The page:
But then there seems to be very little in terms of strategy around supporting retail partners or wholesale partners. Even if you're not doing things that are specific to their geo but you're saying, "Hey, FYI, we're also spending this to help support that product," and helping those retailers feel good about that partnership. Is that something you guys are doing as well? And if so, kind of what does that sharing look like?
John Hart: Sure. We have done a little bit of promotion with some of our wholesale partners. One of the things that I think we're really focused on right now is supporting them from a product standpoint.
So we want to give them the products that we know is going to sell at their store. And obviously, that comes into play with us understanding who their customer is. And maybe their customer doesn't like the oversized frames that we have even though it sells amazing in certain areas of the country and sells amazing on our website, it might not fit for the demographic that comes into their store.
And I think that's the key piece that we've really started to focus on internally, some of the NetSuite stuff that we're working on right now is all around just giving the store the right assortment, so they can turn the glasses and have success with our program.
Austin Brawner: You've been at Peepers for about five years. How has your role evolved and with that amount of growth, I imagine you've had to kind of reinvent yourself and reinvent your team in what you're doing? How has your role changed? And what is your main focus these days?
John Hart: It has changed dramatically, I would say. I think the first two to two and a half years, my primary focus was just moving us onto new platforms.
My first year, year and a half with the company, we actually did three things all at once. So we changed domains from peeperspecs.com to peepers.com, which was a huge improvement. We moved to the Shopify Plus platform and at the same time, we pretty much completely redesigned the entire site.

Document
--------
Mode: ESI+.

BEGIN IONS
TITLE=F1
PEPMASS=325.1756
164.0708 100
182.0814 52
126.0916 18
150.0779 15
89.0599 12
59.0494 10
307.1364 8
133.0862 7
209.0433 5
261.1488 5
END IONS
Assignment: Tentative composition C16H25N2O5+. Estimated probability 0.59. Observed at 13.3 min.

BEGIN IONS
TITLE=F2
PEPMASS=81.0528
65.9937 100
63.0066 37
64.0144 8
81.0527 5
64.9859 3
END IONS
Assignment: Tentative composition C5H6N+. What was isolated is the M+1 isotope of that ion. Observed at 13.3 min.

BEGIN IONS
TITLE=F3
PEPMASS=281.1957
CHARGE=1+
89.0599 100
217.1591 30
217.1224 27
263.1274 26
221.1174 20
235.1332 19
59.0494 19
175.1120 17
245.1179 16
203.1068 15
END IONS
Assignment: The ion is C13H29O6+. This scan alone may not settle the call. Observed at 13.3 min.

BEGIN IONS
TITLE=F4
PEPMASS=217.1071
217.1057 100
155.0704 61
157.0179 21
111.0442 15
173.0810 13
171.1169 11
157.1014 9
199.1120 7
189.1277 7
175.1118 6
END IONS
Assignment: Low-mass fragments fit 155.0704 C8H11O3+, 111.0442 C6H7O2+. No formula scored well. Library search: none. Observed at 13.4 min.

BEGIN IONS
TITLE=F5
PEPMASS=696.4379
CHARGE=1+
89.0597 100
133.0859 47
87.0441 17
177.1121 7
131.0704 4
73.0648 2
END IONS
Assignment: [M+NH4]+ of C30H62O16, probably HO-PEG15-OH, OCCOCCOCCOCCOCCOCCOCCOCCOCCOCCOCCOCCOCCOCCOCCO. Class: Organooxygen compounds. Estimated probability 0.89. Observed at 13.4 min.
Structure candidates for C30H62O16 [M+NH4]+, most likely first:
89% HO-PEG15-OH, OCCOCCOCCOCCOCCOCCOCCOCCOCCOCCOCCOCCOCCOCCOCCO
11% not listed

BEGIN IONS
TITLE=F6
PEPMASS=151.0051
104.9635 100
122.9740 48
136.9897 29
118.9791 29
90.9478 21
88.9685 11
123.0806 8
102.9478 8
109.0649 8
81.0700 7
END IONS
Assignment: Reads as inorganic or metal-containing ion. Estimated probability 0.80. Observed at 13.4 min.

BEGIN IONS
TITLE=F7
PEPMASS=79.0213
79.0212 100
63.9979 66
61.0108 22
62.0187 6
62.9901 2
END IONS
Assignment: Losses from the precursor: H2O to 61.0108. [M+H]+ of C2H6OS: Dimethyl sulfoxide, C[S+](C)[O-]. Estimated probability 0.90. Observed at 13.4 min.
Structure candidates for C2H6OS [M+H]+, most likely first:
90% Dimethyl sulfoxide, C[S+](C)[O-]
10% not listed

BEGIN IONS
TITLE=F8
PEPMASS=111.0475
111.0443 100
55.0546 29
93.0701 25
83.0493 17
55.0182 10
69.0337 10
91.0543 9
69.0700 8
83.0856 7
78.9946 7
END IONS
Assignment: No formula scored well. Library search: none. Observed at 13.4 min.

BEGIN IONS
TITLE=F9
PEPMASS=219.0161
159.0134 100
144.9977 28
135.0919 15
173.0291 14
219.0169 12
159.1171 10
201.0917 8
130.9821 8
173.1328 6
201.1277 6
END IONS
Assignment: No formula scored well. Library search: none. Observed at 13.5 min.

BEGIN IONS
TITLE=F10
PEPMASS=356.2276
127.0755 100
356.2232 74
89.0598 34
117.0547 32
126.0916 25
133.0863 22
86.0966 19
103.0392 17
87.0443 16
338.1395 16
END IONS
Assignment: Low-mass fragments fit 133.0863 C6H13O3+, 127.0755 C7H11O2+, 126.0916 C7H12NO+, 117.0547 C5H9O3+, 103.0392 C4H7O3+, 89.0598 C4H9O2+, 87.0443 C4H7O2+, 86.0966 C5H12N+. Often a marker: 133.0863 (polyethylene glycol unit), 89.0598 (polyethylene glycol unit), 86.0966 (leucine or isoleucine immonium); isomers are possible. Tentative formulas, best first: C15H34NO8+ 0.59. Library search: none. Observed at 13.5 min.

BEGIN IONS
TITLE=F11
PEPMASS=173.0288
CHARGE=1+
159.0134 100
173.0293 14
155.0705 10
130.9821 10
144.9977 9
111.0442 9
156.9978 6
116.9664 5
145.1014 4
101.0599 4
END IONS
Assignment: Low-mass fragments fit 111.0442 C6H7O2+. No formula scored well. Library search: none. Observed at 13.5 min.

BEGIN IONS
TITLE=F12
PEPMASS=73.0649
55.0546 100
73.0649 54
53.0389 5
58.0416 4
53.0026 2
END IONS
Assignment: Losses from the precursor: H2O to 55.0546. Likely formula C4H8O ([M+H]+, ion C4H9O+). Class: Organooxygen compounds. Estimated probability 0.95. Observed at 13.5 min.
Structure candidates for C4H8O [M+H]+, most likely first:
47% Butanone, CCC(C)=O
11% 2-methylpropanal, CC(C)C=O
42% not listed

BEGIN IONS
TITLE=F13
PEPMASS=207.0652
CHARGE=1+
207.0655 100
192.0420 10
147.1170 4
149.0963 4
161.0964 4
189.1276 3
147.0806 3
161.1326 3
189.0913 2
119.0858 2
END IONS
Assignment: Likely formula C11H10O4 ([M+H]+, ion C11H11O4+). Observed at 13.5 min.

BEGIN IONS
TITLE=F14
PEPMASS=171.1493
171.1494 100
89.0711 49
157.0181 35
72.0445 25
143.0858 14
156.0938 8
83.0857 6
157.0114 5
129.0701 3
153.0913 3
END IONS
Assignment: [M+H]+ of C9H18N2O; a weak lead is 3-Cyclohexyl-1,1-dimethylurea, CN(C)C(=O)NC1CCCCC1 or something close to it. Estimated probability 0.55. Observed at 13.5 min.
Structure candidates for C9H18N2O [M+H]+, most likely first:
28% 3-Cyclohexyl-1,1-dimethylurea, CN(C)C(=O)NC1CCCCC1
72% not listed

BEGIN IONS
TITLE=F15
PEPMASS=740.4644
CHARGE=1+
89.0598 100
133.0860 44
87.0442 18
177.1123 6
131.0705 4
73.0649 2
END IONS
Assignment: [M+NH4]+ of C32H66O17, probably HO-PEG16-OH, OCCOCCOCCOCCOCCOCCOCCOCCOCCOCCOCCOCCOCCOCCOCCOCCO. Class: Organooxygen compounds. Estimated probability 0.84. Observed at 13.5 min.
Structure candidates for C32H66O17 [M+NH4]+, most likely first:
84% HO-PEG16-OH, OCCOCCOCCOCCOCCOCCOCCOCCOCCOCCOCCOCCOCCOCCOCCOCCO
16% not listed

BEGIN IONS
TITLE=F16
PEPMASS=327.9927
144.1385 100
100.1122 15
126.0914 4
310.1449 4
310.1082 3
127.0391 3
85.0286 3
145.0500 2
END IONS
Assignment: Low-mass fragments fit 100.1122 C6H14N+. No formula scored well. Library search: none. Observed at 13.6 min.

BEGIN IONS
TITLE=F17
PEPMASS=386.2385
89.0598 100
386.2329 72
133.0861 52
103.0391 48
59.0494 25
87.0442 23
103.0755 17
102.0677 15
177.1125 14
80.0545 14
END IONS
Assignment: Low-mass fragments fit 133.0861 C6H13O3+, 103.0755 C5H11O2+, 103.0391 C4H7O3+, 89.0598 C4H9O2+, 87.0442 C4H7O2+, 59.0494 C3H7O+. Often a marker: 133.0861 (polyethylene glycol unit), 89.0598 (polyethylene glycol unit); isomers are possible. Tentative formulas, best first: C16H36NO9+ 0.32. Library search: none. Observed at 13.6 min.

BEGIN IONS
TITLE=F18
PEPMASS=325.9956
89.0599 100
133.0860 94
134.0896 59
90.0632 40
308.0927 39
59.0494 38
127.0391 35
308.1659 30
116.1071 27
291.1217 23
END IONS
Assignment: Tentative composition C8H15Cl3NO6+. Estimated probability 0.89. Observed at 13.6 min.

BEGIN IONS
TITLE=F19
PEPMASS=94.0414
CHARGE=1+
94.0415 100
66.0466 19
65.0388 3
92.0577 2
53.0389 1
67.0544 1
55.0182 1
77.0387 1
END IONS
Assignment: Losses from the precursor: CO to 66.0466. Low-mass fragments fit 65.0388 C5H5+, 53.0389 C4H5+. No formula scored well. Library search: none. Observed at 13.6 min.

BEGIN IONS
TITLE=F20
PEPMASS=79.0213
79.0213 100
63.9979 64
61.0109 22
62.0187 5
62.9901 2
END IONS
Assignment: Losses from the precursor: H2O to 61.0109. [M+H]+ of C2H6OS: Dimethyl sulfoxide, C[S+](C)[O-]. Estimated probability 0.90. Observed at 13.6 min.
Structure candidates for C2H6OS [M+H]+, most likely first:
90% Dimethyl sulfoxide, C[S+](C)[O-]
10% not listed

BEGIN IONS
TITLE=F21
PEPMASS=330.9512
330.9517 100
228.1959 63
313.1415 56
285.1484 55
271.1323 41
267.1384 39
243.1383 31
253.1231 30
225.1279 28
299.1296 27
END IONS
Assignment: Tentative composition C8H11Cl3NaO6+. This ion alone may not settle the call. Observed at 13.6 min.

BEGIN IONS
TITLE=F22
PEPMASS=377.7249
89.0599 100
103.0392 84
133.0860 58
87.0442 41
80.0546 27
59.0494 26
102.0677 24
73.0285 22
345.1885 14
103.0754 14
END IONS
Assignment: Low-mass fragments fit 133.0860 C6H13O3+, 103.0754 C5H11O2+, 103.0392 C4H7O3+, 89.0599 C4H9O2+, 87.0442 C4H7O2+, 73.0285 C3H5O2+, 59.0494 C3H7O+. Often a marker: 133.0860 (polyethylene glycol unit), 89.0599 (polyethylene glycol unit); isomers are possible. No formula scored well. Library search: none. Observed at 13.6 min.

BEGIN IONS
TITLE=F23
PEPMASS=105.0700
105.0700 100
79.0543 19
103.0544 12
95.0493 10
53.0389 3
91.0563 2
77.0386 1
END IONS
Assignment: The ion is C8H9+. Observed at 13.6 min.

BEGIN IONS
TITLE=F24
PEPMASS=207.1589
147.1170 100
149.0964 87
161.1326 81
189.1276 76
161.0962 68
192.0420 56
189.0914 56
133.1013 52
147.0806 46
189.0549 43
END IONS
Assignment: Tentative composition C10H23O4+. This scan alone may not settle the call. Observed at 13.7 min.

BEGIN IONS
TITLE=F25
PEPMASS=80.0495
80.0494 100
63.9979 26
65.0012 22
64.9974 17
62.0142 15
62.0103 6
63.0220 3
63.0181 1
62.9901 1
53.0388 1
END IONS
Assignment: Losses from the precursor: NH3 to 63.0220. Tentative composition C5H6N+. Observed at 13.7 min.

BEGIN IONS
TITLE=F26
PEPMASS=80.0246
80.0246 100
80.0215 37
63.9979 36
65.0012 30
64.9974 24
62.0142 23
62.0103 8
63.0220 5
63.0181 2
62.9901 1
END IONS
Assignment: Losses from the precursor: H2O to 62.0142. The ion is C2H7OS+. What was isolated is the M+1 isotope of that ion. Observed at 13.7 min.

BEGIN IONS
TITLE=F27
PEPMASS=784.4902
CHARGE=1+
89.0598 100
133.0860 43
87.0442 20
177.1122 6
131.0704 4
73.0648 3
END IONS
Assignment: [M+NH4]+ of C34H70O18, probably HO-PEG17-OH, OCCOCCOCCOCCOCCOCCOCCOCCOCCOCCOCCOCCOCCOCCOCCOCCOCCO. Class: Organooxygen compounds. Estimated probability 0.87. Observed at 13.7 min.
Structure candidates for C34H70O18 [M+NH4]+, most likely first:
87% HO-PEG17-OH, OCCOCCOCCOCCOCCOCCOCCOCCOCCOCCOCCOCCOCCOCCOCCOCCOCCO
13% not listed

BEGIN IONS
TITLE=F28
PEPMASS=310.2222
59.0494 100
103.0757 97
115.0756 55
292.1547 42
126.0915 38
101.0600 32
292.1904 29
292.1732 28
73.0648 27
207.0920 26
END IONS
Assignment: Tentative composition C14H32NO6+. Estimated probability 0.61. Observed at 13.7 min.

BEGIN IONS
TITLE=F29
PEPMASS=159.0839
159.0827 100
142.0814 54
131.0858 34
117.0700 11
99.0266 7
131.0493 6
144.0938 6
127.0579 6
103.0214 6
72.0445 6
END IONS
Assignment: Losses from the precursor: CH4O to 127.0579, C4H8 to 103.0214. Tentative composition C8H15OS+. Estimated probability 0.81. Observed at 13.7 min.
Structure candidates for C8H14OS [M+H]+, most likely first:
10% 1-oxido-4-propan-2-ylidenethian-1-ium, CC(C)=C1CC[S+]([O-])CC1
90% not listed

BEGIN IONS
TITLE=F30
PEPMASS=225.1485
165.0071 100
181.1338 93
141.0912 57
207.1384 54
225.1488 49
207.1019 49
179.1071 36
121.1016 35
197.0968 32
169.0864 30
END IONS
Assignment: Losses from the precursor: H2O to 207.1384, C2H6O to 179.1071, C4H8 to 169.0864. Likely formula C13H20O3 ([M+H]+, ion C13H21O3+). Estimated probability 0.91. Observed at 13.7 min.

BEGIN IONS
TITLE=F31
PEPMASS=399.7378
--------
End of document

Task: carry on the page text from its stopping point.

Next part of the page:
It was an interesting year and honestly, we did it all at once, which was not recommended to us but we thought it was the right strategy. December or something of 2015, it was launching on Shopify, launching on peepers.com, totally different website experience. Luckily, we did our due diligence and it worked out really well.
And then the second year was, or second, third year was moving us onto NetSuite. We had a whole team of people obviously was not just me but we did that transition and that's kind of where the operations role for me really started was that move to NetSuite.
And then over the last year, I think the biggest change has just been hiring awesome team members to help grow the company in both the operations and ecommerce department. We have some really strong people that have made a huge difference and so I could be a little bit less executional and more strategic for both those roles.
Andrew Foxwell: That's something that you've been there five years and I know that that's a big part of what you do. It is actually keeping people around and focusing on the culture, which everybody has challenges with that, I think. But also the people that do it well, do it really well.
What does this look like to you from a standpoint of retention of employees and in keeping people happy and kind of where they're at? Is it around building challenges for them and helping them realize the challenges and that part of it?
Or is it helping show their role in the overall growth or is it both? Is it financial? How do you from a high level think about it kind of keeping people happy and keeping them around?
John Hart: That's a good question. I think the unique thing about Peepers is how much everyone cares. And I don't know the reason for it exactly. I think about it quite a bit but one of the things that I always tell people is like we constantly have employees traveling or just going on vacations or just going anywhere really.
And they go out of their way all the time, just stop into a store that carries Peepers and just check out the display. So we get a picture a lot of the time or we'll text, email at night about Facebook or Instagram ad that we saw.
So I think that's just the unique part about working here, is I don't know. It's just a really good group of people that is invested in the company. And I don't know necessarily how to tell somebody to replicate that.